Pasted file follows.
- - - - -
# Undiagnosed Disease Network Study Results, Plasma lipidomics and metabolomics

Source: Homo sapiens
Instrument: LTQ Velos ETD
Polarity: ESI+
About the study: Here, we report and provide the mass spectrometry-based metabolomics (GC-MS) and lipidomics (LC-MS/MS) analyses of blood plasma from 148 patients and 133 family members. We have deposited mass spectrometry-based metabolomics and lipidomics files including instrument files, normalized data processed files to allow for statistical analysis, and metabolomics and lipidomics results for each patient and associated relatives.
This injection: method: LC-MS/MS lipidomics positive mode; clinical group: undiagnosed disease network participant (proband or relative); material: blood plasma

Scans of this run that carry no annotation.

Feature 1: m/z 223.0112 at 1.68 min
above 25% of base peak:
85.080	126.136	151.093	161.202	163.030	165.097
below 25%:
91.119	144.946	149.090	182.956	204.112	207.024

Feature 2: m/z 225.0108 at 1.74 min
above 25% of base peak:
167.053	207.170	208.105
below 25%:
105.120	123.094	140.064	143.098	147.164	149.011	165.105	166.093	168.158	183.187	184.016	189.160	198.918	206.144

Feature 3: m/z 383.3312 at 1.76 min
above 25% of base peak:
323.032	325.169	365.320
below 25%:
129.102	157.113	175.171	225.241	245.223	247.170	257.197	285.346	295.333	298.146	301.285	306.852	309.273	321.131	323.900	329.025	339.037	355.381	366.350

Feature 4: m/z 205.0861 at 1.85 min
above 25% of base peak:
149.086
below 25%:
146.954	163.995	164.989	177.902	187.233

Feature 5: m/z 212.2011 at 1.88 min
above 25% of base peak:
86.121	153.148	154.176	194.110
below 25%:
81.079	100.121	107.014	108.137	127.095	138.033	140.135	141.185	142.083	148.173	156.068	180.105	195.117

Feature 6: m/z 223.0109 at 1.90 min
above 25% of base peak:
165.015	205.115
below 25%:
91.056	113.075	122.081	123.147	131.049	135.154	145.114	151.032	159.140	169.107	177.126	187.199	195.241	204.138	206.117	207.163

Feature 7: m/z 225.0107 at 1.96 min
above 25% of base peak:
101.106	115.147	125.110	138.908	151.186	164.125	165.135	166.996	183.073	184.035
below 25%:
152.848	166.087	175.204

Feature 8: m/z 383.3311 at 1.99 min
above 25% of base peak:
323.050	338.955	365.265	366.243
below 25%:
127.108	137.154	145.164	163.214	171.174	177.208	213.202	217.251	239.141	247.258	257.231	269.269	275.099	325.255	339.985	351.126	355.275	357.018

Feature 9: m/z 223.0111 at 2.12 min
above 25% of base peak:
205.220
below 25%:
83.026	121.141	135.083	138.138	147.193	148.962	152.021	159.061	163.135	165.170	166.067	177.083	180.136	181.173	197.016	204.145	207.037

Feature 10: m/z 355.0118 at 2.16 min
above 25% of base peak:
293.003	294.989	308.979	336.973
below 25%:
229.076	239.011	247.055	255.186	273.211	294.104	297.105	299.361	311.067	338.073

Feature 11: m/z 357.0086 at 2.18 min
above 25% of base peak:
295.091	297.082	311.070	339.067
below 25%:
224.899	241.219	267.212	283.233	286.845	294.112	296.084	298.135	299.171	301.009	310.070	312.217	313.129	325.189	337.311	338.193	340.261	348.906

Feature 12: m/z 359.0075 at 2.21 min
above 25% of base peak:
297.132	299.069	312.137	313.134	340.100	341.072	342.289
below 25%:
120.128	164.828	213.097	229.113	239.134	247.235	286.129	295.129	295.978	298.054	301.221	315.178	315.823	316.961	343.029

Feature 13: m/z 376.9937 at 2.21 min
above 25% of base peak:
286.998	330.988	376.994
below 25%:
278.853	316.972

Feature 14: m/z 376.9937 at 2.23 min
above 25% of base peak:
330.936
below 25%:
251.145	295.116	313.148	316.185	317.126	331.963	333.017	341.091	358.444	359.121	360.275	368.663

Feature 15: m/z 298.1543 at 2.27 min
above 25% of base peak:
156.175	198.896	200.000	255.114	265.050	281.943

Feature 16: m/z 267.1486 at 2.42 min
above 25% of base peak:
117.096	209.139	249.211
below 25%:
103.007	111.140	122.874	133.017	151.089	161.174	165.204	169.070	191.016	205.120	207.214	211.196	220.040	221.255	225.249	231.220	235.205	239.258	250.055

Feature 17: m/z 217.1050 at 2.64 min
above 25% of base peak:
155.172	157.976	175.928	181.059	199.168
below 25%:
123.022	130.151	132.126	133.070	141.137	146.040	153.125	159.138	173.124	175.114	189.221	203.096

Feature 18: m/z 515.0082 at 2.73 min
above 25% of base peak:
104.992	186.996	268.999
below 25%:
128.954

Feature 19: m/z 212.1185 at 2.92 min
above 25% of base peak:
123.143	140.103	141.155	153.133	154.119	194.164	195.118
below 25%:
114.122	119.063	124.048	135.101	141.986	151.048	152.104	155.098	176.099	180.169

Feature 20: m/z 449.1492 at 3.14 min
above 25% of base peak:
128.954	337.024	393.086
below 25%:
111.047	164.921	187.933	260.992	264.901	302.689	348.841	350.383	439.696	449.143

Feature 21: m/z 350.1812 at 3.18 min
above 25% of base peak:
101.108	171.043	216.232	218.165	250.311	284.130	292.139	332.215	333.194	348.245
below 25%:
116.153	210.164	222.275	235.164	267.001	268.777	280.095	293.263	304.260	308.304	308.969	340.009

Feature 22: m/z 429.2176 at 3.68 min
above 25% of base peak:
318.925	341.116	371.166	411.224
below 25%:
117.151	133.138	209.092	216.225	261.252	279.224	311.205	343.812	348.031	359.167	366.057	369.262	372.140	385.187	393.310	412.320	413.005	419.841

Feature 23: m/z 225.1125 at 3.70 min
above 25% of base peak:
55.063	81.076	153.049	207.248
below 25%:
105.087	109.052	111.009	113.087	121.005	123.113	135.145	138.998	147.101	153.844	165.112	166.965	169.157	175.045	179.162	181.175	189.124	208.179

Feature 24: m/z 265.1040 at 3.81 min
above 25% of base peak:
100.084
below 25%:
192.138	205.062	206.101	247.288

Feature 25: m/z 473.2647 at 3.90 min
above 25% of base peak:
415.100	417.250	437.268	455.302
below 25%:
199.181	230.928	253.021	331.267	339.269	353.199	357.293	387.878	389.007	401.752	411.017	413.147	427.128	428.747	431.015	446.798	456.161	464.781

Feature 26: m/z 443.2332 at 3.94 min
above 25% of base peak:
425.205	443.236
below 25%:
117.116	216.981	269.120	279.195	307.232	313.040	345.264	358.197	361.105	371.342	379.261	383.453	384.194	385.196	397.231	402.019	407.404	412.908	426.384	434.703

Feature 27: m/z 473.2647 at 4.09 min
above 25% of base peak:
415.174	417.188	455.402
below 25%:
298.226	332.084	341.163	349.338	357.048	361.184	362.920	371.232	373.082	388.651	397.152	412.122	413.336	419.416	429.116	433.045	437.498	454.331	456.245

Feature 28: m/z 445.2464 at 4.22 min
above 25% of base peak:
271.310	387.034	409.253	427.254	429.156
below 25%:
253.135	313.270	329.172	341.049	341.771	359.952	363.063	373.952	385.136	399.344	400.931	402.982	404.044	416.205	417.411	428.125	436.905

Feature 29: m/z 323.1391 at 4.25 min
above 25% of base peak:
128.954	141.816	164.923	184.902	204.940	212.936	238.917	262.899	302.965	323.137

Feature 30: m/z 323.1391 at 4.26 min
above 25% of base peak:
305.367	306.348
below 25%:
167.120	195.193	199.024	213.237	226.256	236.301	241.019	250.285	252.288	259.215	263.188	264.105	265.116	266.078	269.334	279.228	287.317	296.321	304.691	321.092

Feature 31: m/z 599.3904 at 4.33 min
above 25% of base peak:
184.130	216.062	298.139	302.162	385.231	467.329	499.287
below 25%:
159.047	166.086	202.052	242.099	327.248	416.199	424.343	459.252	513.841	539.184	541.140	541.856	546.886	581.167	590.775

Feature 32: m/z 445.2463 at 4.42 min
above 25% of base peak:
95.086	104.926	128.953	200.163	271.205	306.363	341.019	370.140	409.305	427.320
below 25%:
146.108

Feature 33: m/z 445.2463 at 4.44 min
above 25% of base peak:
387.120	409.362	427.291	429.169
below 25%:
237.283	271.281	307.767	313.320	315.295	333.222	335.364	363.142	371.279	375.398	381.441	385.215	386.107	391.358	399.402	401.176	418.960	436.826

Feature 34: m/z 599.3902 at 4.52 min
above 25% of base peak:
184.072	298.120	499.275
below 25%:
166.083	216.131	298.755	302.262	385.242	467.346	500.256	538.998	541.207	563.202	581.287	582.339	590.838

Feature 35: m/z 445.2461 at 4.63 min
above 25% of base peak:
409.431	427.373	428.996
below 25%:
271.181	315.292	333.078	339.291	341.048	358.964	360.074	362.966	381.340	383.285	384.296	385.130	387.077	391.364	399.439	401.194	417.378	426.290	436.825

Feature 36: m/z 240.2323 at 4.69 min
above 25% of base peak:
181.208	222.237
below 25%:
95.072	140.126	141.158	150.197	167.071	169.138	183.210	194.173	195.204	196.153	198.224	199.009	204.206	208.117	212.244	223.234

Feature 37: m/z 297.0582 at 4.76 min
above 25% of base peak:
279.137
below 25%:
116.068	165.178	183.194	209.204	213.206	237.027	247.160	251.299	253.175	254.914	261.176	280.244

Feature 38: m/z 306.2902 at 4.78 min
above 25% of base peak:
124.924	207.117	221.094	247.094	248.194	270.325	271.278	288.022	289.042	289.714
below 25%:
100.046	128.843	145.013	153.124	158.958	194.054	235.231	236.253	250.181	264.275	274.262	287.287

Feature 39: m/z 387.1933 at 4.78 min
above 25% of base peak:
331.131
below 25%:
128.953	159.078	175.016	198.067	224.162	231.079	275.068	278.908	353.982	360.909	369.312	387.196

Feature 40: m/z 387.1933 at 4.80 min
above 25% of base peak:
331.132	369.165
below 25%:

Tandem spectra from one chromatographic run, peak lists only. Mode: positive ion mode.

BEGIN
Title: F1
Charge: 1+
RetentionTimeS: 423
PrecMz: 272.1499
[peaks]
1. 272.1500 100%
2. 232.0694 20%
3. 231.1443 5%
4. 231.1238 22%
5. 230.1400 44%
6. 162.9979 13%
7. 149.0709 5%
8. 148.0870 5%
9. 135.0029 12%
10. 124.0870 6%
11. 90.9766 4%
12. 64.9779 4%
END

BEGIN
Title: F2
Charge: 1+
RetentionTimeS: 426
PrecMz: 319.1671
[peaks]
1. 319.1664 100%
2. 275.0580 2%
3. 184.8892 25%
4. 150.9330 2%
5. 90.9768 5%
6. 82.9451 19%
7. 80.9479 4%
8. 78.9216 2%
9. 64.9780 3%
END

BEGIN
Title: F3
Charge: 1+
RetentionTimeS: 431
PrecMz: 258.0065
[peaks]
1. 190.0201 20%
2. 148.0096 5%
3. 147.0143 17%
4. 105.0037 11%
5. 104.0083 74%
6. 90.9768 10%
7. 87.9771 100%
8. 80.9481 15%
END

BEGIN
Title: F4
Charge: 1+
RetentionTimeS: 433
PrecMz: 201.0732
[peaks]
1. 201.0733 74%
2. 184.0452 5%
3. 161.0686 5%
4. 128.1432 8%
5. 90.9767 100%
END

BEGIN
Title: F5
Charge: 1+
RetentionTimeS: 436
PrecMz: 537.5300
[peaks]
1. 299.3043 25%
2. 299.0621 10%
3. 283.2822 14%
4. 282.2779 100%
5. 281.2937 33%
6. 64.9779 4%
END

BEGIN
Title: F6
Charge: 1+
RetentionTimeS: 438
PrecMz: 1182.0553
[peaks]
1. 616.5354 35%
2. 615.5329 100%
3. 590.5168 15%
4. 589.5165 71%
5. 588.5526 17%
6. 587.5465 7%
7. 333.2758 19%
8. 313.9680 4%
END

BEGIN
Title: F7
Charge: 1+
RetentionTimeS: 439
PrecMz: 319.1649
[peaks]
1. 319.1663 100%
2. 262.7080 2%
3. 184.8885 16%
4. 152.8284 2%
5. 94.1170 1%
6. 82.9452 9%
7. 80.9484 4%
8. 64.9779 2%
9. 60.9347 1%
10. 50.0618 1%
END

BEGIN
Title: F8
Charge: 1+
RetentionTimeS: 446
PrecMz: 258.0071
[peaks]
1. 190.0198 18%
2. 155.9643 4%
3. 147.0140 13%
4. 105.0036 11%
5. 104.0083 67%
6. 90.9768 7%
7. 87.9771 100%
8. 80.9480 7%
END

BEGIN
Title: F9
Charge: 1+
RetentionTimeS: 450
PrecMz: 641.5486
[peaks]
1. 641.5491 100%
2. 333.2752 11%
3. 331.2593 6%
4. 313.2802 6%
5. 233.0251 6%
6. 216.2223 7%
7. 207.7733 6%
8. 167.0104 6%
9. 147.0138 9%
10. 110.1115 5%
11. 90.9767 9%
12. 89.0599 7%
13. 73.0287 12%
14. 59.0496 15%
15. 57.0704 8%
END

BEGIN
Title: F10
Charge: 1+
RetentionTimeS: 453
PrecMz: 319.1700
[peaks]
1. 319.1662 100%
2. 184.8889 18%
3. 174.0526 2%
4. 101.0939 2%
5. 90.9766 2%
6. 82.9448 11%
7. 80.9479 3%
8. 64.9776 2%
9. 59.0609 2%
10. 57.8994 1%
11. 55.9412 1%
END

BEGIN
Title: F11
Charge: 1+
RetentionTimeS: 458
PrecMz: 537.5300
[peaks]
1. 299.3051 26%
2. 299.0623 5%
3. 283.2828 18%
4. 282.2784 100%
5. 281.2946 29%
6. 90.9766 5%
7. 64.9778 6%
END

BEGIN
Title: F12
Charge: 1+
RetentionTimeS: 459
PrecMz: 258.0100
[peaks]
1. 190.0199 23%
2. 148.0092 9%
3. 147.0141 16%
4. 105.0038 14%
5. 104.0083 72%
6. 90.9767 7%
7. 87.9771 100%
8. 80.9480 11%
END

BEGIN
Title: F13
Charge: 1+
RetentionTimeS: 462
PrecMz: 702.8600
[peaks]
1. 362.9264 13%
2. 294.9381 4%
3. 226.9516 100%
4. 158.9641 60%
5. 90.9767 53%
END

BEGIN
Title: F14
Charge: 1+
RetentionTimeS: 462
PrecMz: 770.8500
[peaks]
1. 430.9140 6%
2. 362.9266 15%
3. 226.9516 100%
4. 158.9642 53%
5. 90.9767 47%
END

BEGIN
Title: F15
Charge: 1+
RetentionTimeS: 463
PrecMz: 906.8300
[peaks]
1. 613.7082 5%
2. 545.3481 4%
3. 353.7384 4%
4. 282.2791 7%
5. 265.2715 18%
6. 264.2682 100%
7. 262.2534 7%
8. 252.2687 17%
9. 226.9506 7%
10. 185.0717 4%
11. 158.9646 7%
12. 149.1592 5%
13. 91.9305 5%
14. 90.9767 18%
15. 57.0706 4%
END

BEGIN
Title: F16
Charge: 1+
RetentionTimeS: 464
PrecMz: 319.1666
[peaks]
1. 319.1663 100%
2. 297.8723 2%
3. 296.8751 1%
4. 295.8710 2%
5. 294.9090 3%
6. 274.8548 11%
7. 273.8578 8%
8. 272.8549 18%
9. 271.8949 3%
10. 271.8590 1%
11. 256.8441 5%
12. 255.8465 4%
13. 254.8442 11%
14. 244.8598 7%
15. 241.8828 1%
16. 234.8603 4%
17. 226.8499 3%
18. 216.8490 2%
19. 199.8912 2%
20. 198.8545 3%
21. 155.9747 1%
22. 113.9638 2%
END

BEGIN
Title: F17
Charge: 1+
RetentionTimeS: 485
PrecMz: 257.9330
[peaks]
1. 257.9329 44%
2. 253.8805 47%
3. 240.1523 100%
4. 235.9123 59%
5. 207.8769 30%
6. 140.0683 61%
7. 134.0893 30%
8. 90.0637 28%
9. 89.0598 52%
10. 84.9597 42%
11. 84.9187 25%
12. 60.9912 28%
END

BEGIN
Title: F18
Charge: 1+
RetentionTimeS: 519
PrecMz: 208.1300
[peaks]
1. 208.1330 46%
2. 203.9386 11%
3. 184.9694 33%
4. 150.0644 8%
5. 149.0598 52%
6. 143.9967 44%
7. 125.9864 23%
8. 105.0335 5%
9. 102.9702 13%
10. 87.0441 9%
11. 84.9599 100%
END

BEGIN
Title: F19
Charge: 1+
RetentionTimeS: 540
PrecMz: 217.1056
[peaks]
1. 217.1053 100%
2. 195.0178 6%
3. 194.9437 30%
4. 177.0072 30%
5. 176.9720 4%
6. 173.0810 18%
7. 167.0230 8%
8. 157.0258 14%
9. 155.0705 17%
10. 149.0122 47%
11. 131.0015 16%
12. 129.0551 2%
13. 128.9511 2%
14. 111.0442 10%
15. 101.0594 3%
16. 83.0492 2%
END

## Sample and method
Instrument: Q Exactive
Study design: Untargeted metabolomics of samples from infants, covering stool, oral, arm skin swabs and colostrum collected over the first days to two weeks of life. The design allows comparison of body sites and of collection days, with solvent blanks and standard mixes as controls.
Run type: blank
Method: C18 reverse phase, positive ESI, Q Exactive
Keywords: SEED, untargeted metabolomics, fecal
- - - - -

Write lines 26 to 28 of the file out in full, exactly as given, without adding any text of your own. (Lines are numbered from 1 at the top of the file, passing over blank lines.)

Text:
below 25%:
146.954	163.995	164.989	177.902	187.233

Feature 5: m/z 212.2011 at 1.88 min